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 From Crayons to Gel Keyboards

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Jae Baeli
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Number of posts : 103
Age : 55
LOCATION : Denver, CO
JOB/HOBBIES : Author, Editor, Artist, Webmaster, Singer-Songwriter
FAVORITE AUTHORS : Dean Koontz, Jeff Lindsey, Laramie Dunaway,Darian North, Richard Dawkins, Raymond Obstfeld
GENRES IN WHICH I WRITE : Novels, Stories, Technical, Business, Academic, Scientific, Copy, Scripts, Journalism, Memoir, Humor, Essay, Blog, Reviews, Poetry, Lyrics
Registration date : 2008-11-22

PostSubject: From Crayons to Gel Keyboards   Wed Nov 26, 2008 4:25 pm

(15 February 2002)

The Evolution of the Writing Instrument

When I was a toddler, I recorded my lofty thoughts with my favorite Crayola, teal blue, from my selection of 64 crayons of "Different Brilliant Colors." I recall that I never wrote on walls or furniture as some children are wont to do. I preferred to save my creative endeavors, and felt it unlikely that I could rip down part of the wall and hide it in my sock drawer. So I wrote on paper. Colorfully.

As I grew older, I moved to pens and pencils. Colored ones, at first, so that the transition from rainbows to uninspired black lines would not be overly traumatic. Bic, Eberhard, Trusty--always number two, because number three was too light, and any other one smudged. I filled spiral notebooks and steno pads with stories and poetry, and even wrote my first novel in one of those record books with the hard covers. I had to have a pen or pencil that flowed (or flew, if past tense rules are followed logically), because my mind would charge ahead and I would have to write quickly to keep up. This is probably why my handwriting became such an infantile hieroglyph.

I spent my entire young adult life (as if I'm some doddering old lady--although, come to think of it, I have been known to dodder on occasion) typing up my quaint little stories on what I now (lovingly) refer to as a Smith Corona AK-47. The bell at the end of the right margin informed me of an empty clip. It wouldn't have been so bad, except I was continually chasing this piece of machinery across my desk. I knew I'd either have to nail it down or buy a heavier model.

The heavier model turned out to be an IBM PC, which seemed the ultimate technology in 1985. I felt so important. I had an actual computer to take care of all that busy work that often dissuades writers from finishing those laborious and voluminous novels. I went through just about every obligatory software there was. EasyWriter, Easy Working Writer, Professional Write, and finally, WordPerfect 5.1, which I learned to hate, then found MS Word, which i use to this day.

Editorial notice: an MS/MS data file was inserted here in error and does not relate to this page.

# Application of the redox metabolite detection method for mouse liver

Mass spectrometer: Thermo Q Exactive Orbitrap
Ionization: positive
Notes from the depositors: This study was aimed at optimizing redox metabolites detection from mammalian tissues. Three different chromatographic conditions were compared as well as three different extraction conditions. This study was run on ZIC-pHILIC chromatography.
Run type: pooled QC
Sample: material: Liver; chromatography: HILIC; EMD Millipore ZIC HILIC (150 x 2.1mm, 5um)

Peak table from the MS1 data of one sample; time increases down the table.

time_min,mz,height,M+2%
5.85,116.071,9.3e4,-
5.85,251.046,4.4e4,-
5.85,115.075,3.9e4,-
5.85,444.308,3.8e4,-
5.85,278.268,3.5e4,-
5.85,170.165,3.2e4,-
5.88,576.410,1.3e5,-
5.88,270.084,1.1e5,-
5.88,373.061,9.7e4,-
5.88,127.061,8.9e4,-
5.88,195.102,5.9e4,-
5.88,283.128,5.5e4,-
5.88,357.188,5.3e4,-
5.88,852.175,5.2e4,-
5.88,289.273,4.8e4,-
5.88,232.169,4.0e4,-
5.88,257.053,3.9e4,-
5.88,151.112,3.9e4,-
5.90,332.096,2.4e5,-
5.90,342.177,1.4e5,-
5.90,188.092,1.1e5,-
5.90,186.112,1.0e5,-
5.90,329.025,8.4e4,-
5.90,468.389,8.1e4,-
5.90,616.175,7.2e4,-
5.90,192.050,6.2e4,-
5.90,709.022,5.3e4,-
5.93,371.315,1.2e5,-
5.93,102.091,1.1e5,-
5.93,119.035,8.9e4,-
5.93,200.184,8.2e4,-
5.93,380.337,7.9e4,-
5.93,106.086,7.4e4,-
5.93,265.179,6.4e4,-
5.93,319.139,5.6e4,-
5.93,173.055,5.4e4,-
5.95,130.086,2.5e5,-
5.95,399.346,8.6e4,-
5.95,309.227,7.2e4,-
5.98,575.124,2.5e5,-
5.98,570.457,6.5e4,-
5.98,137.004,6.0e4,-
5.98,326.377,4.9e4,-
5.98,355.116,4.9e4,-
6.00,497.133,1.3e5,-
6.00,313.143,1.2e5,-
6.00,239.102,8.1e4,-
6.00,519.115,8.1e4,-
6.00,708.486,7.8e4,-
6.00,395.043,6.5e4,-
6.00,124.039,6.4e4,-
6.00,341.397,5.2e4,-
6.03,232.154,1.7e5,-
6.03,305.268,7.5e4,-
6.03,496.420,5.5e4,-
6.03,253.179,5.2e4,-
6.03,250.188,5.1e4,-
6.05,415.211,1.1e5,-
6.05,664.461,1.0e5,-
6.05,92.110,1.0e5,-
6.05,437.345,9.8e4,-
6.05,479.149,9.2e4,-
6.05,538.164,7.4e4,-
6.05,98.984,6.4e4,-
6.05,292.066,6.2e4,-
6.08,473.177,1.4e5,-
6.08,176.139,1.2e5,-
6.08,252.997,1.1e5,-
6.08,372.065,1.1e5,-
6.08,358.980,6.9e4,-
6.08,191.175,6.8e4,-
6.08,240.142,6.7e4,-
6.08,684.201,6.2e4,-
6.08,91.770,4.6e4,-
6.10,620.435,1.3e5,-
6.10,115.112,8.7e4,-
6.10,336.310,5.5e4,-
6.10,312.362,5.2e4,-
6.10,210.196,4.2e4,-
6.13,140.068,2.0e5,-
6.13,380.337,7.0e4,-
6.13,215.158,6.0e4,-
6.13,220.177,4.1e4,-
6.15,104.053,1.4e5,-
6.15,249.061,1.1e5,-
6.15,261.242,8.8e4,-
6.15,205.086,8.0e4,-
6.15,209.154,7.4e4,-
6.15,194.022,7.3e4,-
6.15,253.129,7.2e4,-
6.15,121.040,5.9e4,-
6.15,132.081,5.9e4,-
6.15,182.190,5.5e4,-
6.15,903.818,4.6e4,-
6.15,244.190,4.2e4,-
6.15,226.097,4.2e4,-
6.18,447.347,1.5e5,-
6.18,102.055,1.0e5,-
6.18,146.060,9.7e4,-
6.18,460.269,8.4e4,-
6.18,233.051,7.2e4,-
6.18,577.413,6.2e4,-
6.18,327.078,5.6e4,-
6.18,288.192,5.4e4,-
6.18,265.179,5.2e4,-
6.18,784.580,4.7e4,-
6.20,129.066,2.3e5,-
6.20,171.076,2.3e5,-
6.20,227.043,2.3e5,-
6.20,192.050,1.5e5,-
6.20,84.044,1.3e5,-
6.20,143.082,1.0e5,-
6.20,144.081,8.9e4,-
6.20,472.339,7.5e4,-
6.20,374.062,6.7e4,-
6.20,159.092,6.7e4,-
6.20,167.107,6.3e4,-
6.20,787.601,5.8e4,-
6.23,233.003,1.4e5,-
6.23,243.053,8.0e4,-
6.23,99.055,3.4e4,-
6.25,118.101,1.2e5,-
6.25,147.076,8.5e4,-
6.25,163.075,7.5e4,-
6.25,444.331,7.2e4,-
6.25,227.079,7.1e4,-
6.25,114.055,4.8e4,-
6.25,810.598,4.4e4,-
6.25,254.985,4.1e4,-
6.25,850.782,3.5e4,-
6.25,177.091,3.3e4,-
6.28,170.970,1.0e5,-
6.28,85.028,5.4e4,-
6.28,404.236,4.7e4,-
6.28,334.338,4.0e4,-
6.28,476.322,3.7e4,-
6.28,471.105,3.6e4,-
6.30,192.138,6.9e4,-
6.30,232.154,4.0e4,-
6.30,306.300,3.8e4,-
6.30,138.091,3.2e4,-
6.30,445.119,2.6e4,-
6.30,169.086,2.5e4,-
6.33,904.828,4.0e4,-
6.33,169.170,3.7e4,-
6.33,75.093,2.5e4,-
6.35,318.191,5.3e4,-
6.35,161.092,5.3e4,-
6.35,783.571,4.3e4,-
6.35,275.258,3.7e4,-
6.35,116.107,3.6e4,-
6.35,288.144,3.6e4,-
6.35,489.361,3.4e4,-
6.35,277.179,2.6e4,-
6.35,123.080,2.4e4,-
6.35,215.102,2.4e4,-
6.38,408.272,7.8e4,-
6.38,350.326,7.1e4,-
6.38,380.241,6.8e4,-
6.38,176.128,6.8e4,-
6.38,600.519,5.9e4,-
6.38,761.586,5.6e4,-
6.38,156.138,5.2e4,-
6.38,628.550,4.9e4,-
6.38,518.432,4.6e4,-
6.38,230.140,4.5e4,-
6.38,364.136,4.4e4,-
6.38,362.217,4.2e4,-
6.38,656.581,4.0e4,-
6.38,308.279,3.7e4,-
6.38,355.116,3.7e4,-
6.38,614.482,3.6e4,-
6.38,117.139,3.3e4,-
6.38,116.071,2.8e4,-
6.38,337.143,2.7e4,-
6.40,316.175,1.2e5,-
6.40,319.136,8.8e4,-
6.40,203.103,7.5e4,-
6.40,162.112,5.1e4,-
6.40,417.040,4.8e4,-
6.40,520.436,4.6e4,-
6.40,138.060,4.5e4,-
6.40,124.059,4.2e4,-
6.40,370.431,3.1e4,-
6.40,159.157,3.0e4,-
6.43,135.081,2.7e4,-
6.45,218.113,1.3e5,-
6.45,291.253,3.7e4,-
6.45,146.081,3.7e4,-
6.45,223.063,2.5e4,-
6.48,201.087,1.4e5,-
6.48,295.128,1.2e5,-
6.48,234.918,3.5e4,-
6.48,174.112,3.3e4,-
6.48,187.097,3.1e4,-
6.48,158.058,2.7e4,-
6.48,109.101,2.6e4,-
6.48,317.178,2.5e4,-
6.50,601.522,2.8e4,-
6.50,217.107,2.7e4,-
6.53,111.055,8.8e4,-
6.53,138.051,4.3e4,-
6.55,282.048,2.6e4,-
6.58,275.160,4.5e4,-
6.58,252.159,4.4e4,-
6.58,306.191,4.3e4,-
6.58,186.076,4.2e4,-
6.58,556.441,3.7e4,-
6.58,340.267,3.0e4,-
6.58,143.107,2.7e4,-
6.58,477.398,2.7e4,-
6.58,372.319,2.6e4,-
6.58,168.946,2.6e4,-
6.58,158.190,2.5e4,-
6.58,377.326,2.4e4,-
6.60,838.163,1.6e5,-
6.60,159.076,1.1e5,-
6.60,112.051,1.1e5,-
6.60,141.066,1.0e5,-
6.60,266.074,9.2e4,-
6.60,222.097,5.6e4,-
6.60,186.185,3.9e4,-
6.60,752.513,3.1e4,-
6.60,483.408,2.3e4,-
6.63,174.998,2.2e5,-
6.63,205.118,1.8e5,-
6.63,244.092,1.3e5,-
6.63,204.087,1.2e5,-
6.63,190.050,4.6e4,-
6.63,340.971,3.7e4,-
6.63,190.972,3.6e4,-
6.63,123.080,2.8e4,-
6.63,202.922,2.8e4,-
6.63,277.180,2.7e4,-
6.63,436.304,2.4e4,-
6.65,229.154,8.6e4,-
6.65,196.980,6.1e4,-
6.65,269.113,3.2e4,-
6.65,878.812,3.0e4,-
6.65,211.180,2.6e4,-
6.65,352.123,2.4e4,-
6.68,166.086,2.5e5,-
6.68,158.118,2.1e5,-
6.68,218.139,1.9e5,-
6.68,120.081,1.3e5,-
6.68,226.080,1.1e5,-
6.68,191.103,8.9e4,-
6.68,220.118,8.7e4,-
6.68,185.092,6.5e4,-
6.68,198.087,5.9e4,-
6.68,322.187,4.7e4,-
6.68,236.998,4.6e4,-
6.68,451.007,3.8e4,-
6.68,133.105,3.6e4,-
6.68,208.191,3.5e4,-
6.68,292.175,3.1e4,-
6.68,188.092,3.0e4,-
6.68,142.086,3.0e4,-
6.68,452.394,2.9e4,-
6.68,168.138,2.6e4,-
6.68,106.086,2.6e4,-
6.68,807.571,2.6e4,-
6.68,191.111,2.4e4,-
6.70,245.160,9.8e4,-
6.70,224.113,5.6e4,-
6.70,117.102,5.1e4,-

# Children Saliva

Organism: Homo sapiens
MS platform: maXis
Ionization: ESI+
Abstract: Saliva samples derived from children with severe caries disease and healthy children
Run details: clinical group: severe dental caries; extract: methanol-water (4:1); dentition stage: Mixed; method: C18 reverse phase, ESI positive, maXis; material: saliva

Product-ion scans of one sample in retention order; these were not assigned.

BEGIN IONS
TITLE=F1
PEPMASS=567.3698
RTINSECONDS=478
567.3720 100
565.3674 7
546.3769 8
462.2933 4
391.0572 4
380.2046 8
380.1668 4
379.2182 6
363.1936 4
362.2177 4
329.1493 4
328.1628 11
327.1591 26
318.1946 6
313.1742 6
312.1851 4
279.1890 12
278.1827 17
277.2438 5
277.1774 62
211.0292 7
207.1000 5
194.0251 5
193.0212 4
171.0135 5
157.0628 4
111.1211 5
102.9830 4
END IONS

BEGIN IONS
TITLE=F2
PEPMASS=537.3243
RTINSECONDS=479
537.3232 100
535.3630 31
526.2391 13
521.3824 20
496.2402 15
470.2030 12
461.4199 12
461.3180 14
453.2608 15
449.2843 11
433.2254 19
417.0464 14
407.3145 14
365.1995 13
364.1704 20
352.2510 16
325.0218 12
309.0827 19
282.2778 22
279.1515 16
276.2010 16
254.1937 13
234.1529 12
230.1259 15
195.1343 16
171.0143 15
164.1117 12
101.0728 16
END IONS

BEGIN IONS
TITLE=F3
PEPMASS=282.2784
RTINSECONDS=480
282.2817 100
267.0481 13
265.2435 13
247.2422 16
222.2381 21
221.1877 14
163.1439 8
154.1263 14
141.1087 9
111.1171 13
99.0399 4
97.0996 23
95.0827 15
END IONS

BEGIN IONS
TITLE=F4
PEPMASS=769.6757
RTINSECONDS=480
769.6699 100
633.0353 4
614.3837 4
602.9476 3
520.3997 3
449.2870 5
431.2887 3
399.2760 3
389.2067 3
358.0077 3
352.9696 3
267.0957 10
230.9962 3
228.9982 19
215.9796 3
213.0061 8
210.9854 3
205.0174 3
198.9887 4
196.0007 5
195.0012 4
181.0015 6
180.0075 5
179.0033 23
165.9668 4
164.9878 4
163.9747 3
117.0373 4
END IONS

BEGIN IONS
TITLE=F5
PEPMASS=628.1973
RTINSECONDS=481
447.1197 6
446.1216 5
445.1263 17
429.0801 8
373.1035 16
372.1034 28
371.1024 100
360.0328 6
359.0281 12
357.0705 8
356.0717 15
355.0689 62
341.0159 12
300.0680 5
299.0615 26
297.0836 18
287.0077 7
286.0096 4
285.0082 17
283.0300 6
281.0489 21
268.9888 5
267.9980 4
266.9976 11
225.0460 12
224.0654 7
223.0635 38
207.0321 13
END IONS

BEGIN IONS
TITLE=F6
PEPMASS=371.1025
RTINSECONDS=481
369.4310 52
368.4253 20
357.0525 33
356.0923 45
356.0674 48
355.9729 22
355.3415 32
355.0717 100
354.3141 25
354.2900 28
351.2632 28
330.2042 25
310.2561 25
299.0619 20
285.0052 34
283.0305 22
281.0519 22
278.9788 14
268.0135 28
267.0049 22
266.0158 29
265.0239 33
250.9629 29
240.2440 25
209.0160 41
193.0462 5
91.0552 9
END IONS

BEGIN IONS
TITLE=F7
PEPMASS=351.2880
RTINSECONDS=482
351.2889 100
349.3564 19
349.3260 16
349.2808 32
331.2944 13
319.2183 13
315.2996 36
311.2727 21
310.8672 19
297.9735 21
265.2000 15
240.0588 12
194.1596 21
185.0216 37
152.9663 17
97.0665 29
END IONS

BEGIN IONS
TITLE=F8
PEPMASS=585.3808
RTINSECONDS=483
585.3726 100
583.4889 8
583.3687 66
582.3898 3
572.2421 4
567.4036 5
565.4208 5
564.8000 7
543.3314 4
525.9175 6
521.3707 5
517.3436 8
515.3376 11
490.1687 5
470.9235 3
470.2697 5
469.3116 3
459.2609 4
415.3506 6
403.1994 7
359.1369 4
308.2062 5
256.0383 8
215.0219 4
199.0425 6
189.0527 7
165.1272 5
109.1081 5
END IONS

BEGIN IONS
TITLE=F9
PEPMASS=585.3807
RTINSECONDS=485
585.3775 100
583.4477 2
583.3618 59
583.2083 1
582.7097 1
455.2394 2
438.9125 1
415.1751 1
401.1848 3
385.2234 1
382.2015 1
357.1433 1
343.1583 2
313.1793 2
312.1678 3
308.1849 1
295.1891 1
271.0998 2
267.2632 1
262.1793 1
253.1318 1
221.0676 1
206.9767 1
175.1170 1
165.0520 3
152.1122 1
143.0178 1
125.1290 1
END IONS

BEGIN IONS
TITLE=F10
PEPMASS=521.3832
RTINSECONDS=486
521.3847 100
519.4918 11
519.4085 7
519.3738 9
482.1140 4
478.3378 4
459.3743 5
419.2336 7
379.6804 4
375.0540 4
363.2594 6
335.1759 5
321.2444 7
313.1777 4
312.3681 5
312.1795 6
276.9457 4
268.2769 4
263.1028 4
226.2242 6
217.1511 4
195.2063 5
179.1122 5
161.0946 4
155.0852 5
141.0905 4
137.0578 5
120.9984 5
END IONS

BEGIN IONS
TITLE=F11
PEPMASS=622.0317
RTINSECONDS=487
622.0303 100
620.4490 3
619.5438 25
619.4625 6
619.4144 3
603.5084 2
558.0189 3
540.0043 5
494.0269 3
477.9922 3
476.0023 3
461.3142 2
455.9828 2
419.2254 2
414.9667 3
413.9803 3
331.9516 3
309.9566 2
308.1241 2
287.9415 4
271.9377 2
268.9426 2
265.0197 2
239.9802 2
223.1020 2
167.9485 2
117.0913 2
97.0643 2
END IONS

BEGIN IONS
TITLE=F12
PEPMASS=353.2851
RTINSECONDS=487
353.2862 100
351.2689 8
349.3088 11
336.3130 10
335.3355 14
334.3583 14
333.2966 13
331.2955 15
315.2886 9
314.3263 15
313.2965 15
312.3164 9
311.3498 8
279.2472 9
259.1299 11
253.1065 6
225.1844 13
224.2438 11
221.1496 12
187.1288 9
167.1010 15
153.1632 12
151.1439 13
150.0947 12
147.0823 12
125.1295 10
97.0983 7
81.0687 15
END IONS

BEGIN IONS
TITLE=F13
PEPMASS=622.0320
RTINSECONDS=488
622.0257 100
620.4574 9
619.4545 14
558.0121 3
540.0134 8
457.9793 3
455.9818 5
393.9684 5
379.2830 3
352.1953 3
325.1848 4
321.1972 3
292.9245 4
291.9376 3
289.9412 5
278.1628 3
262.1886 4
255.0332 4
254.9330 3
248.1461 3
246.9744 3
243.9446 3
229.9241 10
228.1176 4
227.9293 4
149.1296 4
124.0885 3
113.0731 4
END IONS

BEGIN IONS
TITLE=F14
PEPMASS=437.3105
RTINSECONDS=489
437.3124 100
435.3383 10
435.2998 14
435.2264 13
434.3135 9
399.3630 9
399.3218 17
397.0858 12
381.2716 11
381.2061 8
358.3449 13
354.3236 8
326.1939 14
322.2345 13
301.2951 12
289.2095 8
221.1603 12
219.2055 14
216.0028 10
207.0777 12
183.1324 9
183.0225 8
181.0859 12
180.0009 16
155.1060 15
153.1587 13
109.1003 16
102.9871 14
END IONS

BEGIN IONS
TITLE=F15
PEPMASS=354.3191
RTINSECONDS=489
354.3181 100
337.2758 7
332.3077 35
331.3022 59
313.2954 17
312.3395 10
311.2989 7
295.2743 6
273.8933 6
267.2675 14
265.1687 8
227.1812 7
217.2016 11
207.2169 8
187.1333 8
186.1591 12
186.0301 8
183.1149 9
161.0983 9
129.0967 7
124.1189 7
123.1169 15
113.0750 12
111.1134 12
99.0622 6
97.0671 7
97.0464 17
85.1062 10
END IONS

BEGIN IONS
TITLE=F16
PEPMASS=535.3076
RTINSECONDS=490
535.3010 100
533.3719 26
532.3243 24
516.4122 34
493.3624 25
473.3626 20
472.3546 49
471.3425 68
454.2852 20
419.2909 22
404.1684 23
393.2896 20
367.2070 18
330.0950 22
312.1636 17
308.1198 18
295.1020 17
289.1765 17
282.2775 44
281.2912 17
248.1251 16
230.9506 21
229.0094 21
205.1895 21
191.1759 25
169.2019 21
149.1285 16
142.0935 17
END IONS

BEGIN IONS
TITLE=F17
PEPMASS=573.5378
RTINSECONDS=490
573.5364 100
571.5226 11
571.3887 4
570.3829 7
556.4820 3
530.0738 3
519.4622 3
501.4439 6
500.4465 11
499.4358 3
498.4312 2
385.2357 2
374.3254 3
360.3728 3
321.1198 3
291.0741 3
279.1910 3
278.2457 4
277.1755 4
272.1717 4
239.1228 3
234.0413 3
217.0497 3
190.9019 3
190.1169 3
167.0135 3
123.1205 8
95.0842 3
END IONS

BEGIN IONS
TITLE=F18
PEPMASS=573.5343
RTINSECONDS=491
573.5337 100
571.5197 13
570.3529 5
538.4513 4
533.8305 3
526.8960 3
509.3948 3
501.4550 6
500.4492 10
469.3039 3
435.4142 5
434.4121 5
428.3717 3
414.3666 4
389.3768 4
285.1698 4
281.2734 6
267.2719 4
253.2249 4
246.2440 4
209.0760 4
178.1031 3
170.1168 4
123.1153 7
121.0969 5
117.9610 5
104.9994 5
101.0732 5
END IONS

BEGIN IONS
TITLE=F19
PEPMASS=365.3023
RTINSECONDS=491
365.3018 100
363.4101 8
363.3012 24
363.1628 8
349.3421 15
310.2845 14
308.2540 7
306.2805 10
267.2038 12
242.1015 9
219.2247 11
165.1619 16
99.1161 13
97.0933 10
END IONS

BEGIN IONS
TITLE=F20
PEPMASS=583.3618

Irony available here: upon editing and updating this piece of writing, I had to convert it to Word (for Windows)--the program I have used for the last five years--and I won't change to anything else again. I mean it. Really.

Consequently, I have a profusion of floppy disks that hold various writings within various programs. The transfer process began to get old after I finally goteverything switched over to Professional Write, and then discovered WordPerfect. I swore up and down that I would never change again; WordPerfect was the program for me; it was too much trouble to switch everything to another; I WOULD NOT learn another damn program. Then I realized that it really was difficult to remember all the function keys. I still had to glance at the cardboard reference chart suspended next to the monitor to remind myself that center was Shift F6, not Ctrl F6, or Alt F6. After two years of this continual referencing, the idea of Windows with icons that I could simply point to and select, grew more and more appealing. I exercised my female right to change my mind, and announced that my very next purchase would be Windows 3.1. But only WordPerfect for Windows, since I had slaved over it for two years. I had to save at least some face.

So now that I have trudged through the Swamp of Software, survived the Morass of Manuals, and emerged a Word Processing Force to be Reckoned With (or, With Which to be Reckoned, if I want to be grammatically correct), it eventually
became time to retire the old IBM, since it was showing signs of not only wear, but a sort of computer strain of Alzheimer's. So my IBM PC-asaurus, has faded into a fossil in some technological graveyard of keyboards, joysticks, CPU's, LCD Monitors, and dot-matrix roller printers, and undoubtedly a 22nd Century archaeologist will dig them all up and snicker at its crudeness.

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